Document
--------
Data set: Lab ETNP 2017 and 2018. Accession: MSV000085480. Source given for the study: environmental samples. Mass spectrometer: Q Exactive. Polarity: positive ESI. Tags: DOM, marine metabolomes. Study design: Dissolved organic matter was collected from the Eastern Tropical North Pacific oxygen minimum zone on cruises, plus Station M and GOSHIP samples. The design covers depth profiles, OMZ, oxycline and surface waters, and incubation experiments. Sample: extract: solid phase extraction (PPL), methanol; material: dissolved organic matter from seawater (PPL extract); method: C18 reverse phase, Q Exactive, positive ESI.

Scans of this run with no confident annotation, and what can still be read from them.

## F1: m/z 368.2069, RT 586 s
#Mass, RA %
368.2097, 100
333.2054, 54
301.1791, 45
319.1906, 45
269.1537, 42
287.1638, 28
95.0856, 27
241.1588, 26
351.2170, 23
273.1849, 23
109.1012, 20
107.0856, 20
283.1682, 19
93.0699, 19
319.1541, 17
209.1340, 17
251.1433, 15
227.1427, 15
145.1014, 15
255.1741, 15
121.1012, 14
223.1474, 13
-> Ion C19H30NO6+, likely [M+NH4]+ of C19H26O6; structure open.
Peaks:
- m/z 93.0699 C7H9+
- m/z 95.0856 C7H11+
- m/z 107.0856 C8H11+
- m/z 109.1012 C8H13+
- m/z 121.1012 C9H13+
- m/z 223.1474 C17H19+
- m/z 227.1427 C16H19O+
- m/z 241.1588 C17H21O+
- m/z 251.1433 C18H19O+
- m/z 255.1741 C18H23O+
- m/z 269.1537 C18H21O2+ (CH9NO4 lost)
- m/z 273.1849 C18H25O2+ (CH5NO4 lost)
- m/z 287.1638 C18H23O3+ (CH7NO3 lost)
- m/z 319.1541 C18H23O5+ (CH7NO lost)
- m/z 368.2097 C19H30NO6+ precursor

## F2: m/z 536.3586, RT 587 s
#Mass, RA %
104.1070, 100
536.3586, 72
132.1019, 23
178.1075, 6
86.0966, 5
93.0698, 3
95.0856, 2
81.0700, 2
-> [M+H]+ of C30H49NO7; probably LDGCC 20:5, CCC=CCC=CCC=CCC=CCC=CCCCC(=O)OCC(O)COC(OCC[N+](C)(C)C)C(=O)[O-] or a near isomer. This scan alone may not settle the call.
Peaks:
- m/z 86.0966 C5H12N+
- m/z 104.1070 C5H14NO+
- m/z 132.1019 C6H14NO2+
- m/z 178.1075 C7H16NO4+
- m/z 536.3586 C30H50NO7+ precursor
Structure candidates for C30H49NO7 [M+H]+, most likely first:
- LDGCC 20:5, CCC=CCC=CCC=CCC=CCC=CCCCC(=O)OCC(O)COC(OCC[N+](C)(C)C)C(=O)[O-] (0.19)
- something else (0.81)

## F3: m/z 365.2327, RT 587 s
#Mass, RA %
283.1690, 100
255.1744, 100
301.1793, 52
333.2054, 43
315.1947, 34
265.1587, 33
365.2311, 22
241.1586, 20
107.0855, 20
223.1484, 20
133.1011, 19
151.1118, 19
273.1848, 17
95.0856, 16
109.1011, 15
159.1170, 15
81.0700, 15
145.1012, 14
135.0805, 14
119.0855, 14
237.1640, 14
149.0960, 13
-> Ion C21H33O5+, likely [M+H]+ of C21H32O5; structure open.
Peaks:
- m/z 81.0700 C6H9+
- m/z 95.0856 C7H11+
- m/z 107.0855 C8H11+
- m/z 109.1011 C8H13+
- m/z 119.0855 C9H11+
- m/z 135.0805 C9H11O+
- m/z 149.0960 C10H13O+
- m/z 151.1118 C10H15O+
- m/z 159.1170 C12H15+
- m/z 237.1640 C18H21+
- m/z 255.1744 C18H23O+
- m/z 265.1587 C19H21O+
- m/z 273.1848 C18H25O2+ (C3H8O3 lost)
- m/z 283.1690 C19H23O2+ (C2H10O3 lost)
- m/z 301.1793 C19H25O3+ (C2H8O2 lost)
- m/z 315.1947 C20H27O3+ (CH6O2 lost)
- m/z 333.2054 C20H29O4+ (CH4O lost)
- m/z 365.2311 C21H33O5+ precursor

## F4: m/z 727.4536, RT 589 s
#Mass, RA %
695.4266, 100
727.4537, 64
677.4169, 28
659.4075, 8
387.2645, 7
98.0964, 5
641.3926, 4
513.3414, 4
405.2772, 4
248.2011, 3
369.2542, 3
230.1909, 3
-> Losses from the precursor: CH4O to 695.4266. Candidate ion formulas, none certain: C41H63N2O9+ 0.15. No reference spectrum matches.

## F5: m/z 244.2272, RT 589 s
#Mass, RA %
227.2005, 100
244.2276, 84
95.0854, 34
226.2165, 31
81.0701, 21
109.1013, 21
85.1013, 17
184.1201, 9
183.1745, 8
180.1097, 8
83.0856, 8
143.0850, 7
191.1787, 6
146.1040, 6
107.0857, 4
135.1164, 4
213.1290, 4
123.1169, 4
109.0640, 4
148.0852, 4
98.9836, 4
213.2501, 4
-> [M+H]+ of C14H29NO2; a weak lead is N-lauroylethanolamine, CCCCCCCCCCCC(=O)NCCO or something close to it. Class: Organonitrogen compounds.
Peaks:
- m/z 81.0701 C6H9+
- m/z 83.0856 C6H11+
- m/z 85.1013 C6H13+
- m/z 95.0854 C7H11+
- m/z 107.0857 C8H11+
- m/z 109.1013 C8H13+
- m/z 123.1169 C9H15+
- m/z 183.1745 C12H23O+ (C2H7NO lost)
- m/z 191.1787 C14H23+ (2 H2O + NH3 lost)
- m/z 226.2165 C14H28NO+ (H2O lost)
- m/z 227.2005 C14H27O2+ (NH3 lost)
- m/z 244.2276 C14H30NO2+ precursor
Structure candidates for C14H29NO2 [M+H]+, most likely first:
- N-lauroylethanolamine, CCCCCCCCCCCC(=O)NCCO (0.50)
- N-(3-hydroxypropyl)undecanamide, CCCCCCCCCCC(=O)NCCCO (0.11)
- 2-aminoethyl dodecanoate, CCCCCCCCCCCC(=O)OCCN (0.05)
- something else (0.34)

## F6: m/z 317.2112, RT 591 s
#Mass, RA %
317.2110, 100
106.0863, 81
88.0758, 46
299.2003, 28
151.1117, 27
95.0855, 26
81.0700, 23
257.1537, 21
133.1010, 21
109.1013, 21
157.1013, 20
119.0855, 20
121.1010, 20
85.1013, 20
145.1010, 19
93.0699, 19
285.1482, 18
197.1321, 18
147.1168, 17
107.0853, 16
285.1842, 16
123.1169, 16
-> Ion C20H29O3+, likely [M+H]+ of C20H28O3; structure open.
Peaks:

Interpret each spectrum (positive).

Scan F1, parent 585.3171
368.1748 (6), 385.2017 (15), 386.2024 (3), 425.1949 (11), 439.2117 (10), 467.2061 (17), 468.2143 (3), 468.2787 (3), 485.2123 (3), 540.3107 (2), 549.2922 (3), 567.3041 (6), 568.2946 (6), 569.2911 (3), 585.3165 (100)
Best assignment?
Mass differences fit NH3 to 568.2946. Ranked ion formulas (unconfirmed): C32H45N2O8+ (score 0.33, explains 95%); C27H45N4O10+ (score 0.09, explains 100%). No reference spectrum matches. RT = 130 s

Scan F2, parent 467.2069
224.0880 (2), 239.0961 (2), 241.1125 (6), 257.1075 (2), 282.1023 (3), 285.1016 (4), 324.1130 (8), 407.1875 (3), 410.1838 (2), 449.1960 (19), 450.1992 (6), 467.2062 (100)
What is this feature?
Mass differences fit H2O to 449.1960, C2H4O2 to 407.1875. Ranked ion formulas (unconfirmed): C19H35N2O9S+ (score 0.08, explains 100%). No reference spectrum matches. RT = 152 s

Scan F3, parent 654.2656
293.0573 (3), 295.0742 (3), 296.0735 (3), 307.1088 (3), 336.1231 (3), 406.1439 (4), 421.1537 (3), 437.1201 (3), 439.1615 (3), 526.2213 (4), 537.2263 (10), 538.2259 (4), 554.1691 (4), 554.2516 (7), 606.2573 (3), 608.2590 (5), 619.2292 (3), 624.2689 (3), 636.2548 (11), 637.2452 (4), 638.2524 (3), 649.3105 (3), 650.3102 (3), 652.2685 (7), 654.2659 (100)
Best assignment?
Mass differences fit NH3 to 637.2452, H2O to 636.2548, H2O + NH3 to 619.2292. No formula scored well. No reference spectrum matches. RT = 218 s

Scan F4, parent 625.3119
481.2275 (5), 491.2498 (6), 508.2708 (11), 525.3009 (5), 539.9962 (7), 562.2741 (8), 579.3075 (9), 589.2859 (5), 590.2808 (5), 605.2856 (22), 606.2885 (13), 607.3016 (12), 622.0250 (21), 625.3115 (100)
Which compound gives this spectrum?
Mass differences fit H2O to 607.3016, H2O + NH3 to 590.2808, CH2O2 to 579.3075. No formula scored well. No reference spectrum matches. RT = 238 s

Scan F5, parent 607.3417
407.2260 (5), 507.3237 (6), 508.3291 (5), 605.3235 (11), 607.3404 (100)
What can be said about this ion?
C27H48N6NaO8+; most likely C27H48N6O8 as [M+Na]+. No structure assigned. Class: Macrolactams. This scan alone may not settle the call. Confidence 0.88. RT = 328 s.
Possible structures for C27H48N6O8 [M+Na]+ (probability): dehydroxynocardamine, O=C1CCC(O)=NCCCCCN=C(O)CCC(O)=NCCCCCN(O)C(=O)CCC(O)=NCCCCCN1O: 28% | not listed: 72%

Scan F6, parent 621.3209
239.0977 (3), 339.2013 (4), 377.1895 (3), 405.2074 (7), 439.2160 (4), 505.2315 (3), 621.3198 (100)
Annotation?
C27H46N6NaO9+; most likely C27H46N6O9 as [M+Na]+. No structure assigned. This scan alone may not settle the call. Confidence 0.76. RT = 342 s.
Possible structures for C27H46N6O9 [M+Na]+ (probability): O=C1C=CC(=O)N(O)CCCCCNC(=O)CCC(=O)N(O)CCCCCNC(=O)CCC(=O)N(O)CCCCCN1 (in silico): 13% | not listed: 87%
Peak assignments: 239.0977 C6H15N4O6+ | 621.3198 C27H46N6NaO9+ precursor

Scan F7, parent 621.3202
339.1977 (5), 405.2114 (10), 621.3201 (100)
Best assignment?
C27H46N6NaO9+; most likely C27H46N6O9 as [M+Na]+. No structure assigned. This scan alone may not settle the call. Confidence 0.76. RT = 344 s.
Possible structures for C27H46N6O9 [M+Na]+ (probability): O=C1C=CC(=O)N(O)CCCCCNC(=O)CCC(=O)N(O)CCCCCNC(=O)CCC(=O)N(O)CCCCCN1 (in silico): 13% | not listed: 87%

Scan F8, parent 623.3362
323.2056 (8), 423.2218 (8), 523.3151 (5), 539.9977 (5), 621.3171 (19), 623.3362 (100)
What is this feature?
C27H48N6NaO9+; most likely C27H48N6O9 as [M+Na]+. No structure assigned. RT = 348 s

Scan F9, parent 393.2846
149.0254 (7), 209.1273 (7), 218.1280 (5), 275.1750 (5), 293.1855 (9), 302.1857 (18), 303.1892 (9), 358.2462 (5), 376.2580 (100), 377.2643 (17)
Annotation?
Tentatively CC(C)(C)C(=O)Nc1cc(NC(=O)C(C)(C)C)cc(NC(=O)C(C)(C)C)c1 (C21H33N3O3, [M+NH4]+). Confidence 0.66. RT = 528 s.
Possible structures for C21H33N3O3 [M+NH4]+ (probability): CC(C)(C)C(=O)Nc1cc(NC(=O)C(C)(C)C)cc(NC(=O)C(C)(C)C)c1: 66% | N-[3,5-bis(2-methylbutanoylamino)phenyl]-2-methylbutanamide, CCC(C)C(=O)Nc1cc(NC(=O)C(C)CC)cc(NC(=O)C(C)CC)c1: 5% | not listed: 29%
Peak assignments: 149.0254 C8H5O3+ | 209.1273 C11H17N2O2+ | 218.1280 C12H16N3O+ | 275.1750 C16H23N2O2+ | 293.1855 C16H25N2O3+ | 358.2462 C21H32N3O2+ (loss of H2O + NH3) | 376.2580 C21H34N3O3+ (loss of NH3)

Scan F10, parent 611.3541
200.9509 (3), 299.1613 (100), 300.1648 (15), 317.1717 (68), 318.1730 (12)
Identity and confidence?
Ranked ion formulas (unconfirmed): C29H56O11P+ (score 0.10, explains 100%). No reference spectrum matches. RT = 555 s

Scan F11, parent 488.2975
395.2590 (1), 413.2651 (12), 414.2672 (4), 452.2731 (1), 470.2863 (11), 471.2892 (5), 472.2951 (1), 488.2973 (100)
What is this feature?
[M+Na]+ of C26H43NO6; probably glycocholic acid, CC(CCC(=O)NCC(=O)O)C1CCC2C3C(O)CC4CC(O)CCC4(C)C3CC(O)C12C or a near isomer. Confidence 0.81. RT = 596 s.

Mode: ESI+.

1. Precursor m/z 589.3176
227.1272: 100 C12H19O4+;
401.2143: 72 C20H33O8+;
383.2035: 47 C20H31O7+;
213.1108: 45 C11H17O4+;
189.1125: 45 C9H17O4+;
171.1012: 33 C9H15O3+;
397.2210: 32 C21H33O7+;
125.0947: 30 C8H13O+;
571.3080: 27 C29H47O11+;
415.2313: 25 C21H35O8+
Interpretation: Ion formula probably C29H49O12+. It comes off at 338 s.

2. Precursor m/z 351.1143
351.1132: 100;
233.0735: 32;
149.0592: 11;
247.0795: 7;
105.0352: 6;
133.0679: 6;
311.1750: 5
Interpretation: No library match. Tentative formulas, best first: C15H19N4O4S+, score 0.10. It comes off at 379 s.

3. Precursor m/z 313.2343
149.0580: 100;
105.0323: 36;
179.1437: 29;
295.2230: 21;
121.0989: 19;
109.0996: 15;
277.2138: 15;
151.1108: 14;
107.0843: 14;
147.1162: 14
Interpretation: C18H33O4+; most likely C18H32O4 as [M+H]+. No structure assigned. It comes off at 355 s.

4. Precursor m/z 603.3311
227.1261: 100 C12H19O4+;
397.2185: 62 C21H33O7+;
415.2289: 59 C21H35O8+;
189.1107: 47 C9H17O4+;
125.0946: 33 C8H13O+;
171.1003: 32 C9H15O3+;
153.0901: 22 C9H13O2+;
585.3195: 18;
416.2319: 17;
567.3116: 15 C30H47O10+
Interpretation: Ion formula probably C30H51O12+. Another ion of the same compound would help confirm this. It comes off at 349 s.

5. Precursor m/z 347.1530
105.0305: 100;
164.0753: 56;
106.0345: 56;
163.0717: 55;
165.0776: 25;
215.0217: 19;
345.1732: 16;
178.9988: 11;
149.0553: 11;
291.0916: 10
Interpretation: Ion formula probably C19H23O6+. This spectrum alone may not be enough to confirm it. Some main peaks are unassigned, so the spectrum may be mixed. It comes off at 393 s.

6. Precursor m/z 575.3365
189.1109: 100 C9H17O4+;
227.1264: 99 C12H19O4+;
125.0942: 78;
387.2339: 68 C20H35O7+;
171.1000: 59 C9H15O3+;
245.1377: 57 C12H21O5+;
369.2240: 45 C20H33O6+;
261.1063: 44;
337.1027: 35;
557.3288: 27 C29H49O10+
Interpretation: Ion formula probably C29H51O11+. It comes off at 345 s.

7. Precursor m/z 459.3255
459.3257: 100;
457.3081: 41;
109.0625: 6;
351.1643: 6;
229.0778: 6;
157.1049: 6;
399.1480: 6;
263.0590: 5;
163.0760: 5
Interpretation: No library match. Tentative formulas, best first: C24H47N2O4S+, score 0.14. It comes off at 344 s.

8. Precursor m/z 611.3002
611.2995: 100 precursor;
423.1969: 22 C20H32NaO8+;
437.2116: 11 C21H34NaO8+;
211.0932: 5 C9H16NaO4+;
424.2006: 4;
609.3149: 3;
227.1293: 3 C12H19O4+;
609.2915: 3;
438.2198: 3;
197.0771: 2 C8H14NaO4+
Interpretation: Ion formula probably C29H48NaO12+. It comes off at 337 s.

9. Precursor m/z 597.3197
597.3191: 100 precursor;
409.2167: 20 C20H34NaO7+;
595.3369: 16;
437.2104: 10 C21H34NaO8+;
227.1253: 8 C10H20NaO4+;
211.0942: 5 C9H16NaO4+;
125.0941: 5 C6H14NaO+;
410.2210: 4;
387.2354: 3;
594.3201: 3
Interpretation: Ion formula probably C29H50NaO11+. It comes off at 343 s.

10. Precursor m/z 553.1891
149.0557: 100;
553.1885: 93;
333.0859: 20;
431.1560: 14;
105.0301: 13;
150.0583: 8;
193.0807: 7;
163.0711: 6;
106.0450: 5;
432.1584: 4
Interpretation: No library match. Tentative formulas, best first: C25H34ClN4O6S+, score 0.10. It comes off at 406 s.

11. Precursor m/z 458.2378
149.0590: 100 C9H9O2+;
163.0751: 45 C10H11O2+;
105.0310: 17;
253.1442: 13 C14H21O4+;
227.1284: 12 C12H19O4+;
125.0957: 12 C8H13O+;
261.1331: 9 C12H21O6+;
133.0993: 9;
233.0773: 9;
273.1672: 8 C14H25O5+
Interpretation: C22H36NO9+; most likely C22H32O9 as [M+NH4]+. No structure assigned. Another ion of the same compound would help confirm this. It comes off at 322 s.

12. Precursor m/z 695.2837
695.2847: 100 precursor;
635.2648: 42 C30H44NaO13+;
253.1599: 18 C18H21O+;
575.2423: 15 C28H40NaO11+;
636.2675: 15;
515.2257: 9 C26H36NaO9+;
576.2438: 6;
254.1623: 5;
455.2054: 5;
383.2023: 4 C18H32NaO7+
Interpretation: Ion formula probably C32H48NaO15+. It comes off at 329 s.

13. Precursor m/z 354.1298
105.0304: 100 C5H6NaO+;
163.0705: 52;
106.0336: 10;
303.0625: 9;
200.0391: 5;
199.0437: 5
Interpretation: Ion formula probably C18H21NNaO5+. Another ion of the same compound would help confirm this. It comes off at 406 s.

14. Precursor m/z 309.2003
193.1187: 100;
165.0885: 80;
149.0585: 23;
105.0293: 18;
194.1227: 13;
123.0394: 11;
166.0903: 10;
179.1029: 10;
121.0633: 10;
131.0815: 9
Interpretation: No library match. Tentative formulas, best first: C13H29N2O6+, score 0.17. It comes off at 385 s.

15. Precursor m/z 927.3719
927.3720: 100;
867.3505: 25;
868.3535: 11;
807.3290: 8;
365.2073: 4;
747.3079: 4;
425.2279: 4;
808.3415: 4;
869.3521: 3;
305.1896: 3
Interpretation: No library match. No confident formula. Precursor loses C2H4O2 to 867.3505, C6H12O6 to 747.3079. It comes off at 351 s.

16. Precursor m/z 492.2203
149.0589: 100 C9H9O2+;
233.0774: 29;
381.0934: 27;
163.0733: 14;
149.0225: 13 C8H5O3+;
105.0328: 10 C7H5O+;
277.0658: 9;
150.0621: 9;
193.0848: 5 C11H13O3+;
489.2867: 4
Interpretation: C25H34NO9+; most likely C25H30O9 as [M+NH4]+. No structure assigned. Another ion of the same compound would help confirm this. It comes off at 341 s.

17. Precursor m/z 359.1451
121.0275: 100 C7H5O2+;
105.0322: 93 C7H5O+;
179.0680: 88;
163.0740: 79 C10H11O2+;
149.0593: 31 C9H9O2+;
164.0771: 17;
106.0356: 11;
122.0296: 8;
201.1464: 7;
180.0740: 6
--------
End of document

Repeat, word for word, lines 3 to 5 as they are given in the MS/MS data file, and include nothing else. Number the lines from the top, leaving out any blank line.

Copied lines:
## F1: m/z 368.2069, RT 586 s
#Mass, RA %
368.2097, 100